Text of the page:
The Board of Education will vote whether to hire a new principal at next Monday, Superintendent Dr. Charles Maranzano said.
Maranzano declined to name the lead candidate, though he said a lengthy interview process led to a standout for a group of administrators charged with hiring Emil Binotto's successor.
Binotto helmed the high school for 12 years before a shakeup in May led to a reshuffling of the district's principals. Binotto will serve as the middle school's principal in September.
Board of Education President Cliff Lundin and member Frank Farruggia Jr. couldn't immediately be reached for comment Monday night.
The administrative committee whittled down 38 candidates to four finalists—two internal and two external, said Maranzano, who declined to say whether Monday's nominee was a district employee "out of respect to the candidates." Maranzano, however, did say the standout received the committee's unanimous support.
"The committee, at the end of this process, voted unanimously for a specific candidate," Maranzano said. "I didn't have to build a consensus. We were completely united behind the choice we're going to present next Monday."
Often summer school board meetings aren't well attended as members take vacations. But Maranzano said he expected seven of the nine board members to attend the meeting at the at 7:30 p.m.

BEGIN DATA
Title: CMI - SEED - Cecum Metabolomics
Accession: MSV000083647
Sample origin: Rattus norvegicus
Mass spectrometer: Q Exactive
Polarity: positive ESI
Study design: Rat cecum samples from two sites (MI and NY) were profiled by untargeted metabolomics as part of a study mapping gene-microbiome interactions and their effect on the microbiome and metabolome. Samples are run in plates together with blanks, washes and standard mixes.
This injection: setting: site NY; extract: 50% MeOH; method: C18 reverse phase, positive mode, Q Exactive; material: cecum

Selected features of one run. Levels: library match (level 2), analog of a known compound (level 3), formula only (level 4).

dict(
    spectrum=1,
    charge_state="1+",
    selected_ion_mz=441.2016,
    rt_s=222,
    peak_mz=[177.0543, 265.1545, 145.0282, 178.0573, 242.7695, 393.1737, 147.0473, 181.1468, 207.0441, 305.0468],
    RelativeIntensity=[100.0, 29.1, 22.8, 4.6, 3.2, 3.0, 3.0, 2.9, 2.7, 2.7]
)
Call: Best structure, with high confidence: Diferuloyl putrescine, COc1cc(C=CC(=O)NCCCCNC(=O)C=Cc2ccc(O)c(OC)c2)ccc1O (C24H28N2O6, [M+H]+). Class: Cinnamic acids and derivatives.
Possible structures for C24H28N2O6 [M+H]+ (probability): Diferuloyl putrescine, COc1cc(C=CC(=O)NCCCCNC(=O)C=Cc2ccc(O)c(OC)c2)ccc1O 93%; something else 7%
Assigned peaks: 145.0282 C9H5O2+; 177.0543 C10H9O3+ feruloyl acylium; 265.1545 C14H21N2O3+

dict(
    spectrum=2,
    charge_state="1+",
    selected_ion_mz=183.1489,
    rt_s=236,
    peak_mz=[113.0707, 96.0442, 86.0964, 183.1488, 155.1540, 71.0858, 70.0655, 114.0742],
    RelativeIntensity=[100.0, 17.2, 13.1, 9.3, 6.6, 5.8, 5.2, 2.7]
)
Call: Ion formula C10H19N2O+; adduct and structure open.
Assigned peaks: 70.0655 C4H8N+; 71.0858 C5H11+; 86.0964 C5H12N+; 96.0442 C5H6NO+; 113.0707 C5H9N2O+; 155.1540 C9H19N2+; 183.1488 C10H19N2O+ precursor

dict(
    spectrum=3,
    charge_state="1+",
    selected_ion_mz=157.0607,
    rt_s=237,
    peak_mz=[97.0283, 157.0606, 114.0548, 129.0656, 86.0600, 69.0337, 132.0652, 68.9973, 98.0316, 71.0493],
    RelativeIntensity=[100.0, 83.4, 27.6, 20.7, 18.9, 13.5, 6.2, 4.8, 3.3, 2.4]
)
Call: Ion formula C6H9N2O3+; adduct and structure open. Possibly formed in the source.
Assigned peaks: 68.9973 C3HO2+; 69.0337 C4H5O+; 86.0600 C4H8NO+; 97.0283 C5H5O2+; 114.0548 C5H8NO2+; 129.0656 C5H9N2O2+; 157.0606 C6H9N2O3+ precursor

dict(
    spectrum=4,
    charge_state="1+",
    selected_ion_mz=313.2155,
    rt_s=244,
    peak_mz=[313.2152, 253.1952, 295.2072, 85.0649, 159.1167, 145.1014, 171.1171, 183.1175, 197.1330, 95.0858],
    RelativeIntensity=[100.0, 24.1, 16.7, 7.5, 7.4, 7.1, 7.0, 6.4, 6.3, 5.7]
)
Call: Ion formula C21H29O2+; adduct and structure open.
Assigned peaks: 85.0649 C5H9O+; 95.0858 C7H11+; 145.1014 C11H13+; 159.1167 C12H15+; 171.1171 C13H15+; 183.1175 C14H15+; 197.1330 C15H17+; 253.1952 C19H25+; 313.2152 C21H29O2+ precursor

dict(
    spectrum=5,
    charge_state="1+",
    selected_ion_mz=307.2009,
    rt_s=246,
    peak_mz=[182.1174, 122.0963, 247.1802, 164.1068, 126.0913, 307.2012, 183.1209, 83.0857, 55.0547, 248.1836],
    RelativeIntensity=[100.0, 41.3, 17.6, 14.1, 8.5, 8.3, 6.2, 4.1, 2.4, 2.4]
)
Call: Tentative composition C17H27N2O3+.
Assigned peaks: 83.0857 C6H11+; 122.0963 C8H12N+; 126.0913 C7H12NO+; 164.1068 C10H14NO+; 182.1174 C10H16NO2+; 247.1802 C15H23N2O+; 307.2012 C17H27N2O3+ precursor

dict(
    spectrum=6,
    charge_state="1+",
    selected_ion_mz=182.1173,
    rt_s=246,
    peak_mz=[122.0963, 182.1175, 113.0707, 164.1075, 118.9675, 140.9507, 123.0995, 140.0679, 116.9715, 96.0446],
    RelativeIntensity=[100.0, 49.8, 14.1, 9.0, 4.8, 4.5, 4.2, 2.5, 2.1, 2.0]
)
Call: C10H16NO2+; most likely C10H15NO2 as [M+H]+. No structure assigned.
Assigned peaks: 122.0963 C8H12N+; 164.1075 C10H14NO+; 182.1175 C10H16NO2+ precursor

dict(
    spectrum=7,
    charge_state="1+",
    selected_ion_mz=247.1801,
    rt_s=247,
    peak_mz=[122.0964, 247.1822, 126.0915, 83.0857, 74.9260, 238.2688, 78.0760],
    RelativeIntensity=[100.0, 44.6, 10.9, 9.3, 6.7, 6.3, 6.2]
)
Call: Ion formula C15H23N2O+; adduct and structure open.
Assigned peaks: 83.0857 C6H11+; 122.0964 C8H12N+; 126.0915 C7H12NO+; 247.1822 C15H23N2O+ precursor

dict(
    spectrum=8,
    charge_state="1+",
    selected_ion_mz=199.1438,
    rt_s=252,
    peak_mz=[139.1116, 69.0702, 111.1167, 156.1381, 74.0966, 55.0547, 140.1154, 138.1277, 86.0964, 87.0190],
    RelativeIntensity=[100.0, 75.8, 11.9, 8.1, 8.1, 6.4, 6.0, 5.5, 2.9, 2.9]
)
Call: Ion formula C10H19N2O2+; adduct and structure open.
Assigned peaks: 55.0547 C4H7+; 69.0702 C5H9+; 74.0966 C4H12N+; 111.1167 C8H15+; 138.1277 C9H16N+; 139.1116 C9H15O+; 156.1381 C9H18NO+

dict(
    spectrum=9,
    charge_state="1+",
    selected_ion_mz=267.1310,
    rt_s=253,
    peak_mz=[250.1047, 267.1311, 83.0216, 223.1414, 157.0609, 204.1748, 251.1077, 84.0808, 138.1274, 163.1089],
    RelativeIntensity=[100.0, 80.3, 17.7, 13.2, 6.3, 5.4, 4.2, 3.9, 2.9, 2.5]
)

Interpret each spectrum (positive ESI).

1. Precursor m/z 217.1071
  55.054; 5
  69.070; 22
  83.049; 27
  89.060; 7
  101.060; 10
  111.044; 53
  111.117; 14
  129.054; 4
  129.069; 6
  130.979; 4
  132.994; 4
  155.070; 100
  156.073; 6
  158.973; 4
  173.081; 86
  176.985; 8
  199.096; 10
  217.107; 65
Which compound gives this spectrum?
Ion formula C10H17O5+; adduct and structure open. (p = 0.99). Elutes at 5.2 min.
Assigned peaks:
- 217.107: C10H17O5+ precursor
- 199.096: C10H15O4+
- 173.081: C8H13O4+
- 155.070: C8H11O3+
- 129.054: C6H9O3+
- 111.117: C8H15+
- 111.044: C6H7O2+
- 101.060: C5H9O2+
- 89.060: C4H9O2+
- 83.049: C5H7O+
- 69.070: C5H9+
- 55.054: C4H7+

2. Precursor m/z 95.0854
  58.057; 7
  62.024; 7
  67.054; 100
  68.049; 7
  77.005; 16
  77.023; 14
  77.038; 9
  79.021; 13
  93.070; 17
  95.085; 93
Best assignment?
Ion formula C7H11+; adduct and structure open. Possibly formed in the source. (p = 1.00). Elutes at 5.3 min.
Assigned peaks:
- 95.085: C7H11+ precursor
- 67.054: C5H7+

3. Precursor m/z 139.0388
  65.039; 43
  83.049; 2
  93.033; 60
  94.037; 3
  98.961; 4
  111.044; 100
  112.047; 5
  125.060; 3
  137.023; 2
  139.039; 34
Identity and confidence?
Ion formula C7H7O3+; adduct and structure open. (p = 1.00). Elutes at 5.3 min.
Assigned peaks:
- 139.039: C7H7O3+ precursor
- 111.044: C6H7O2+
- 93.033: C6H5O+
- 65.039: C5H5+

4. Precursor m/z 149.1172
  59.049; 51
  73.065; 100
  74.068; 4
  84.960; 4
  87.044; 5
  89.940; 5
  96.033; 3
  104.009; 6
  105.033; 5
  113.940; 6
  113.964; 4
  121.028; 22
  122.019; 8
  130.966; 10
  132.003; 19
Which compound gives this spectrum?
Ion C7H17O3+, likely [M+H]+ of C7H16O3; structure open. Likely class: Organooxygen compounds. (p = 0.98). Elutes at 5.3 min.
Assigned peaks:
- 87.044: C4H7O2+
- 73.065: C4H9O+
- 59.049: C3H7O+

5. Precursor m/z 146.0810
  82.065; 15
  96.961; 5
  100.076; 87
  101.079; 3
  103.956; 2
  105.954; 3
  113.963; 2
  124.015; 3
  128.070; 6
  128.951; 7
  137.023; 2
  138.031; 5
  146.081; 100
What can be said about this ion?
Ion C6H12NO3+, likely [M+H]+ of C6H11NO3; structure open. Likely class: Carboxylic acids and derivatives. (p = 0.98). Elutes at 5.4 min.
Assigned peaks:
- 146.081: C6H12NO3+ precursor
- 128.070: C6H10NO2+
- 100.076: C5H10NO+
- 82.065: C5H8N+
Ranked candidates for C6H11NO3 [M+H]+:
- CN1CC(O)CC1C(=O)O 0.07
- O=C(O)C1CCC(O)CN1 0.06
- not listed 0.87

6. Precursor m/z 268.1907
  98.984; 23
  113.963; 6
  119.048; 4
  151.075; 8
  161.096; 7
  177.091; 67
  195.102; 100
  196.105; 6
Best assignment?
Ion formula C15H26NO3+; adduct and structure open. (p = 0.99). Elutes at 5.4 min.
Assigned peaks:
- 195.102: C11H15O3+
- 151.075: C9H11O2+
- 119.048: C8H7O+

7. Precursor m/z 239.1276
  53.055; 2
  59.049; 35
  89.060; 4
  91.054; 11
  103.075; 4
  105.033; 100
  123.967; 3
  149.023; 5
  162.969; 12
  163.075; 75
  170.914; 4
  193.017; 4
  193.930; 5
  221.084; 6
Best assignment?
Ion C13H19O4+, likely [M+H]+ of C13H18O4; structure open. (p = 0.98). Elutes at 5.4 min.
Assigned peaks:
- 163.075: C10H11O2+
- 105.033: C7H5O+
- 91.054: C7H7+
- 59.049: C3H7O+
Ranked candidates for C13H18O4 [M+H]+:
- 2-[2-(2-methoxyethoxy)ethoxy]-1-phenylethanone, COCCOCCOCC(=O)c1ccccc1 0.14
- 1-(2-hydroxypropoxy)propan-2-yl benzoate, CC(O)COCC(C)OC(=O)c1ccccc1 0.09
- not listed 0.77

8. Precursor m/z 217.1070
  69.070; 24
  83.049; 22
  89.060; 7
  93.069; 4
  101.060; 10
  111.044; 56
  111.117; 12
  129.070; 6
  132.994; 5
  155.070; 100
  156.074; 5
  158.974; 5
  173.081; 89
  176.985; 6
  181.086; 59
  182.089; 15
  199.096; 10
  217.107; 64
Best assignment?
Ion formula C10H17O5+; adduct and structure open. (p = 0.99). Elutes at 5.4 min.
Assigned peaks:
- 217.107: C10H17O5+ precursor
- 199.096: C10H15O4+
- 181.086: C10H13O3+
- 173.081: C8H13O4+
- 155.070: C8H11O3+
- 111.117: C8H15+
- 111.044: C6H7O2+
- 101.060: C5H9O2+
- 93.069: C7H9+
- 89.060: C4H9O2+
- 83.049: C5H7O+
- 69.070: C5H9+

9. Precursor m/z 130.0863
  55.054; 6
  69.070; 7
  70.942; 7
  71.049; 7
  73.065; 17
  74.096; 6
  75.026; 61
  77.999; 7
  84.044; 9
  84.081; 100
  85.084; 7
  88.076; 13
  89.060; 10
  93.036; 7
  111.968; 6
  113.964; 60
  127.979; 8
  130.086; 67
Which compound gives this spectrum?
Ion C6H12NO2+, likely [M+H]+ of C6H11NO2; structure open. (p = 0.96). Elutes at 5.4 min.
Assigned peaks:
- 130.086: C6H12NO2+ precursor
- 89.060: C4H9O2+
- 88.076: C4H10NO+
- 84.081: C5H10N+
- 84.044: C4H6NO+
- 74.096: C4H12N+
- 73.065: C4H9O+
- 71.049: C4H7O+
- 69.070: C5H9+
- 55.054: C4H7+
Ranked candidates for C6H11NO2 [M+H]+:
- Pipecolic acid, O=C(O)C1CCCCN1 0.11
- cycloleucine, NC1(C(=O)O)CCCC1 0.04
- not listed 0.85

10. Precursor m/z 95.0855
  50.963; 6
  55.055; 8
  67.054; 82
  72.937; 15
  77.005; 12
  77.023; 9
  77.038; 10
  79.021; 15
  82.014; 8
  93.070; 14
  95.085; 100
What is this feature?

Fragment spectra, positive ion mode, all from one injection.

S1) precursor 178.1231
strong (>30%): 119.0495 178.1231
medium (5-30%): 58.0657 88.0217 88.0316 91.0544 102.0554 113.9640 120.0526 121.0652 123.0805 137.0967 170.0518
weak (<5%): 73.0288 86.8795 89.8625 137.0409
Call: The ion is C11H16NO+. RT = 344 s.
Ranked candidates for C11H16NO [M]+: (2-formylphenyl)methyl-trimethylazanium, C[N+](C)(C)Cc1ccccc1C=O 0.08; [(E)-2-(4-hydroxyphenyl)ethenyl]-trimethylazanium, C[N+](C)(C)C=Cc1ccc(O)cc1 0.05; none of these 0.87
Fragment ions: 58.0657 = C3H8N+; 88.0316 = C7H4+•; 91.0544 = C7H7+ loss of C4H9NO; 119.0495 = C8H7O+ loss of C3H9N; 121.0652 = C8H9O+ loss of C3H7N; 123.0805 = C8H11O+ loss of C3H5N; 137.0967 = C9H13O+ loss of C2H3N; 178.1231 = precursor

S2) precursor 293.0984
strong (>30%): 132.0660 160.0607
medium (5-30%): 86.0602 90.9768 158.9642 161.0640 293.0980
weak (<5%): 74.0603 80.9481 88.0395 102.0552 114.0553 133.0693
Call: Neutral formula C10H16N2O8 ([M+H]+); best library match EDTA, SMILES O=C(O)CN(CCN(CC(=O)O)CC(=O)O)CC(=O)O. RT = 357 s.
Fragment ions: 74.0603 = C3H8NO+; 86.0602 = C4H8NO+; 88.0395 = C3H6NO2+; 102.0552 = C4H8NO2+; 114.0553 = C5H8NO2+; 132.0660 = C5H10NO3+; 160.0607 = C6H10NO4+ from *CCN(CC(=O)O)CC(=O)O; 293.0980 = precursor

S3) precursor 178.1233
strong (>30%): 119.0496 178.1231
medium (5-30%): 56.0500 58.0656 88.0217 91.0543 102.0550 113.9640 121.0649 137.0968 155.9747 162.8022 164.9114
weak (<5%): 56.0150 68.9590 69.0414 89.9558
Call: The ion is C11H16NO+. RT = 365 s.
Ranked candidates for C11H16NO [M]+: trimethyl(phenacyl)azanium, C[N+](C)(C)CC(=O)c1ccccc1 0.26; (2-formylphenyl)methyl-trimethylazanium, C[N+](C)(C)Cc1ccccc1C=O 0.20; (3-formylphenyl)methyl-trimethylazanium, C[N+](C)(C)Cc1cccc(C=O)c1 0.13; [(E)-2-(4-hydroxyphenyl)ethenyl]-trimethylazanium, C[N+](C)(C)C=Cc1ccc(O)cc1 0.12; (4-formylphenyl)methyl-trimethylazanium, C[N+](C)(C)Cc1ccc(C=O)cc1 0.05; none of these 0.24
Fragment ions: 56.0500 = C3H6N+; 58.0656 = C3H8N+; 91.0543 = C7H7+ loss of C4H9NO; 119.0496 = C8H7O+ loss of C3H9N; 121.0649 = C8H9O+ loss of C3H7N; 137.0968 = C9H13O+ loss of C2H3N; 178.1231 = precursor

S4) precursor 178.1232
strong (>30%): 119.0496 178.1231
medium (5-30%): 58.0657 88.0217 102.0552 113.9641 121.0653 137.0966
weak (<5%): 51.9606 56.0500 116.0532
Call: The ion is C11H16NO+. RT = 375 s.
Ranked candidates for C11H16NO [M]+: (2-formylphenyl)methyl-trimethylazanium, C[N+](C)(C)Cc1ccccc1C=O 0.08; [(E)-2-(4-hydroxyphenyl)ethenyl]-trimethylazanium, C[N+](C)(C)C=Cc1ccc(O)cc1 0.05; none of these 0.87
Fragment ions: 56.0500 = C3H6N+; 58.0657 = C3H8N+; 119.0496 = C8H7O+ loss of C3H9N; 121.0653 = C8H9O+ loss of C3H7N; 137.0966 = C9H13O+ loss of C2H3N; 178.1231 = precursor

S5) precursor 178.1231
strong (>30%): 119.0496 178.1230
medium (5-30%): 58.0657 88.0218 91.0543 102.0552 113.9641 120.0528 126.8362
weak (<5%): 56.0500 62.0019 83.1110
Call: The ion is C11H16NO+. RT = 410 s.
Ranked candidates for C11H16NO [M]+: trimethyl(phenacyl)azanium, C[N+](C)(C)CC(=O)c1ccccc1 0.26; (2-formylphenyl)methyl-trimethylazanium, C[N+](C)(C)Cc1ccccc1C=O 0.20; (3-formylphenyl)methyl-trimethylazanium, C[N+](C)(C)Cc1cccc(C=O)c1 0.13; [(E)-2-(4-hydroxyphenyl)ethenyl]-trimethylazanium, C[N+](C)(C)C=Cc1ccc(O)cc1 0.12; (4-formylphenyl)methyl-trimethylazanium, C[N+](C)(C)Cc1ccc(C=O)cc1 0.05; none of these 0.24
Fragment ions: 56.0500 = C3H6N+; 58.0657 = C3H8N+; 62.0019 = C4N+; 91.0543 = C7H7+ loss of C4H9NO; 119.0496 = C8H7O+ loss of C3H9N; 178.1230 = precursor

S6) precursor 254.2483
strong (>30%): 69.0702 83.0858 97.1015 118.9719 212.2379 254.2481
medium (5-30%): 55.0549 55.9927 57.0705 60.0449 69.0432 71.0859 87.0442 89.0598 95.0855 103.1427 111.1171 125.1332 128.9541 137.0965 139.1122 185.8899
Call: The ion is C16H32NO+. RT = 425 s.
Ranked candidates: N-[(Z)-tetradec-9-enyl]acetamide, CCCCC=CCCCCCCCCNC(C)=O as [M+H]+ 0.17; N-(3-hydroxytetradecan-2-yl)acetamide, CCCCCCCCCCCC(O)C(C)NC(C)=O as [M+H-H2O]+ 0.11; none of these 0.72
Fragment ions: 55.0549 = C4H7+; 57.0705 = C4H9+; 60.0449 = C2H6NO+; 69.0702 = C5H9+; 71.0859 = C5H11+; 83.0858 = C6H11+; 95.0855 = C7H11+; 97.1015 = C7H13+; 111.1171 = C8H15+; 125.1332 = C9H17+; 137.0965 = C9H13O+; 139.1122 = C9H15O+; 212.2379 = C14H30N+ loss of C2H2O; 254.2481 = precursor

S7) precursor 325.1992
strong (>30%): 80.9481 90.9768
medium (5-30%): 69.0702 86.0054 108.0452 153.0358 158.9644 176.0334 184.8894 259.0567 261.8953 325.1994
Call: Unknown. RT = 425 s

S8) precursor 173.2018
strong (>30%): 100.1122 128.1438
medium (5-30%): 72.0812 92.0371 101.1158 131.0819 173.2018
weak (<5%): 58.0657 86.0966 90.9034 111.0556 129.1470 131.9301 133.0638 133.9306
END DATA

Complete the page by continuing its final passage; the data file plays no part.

Maranzano said he expected the school board to approve the nominee, who he hopes will start Sept. 1.
School board members will have a chance to meet the top candidate before the meeting and during executive session, Maranzano said. The candidate will be in the audience during the meeting's public portion, Maranzano said.
Maranzano said the administrative committee set an "aggressive calendar of benchmarks along the way" of the interview process. The job was posted May 22. The first round of interviews took place in late June before the committee decided to reopen the position.
Teachers, administrators and parents were asked what they wanted in a high school principal, Maranzano said.
"We wanted someone who could work with the whole community," he said. "A collaborator. Someone who understands the needs of special education students. Someone who would encourage staff, take a proactive approach to discipline, not reactive. Someone who fits the future of the community."
The school board voted to shuffle the principals after Dr. Joanne Mullane asked to fill a curriculum supervisor spot vacated by William Roca's retirement. Mullane was a curriculum supervisor before spending the 2011-2012 school year as the Tulsa Trail School principal.
That set off a chain of moves, shifting Binotto to the middle school; shifting Lou Benfatti from his post as that school's principal to Durban Avenue School; and moving Brian Byrne to Tulsa Trail School. Tracey Hensz of Hudson Maxim School was the only unaffected principal.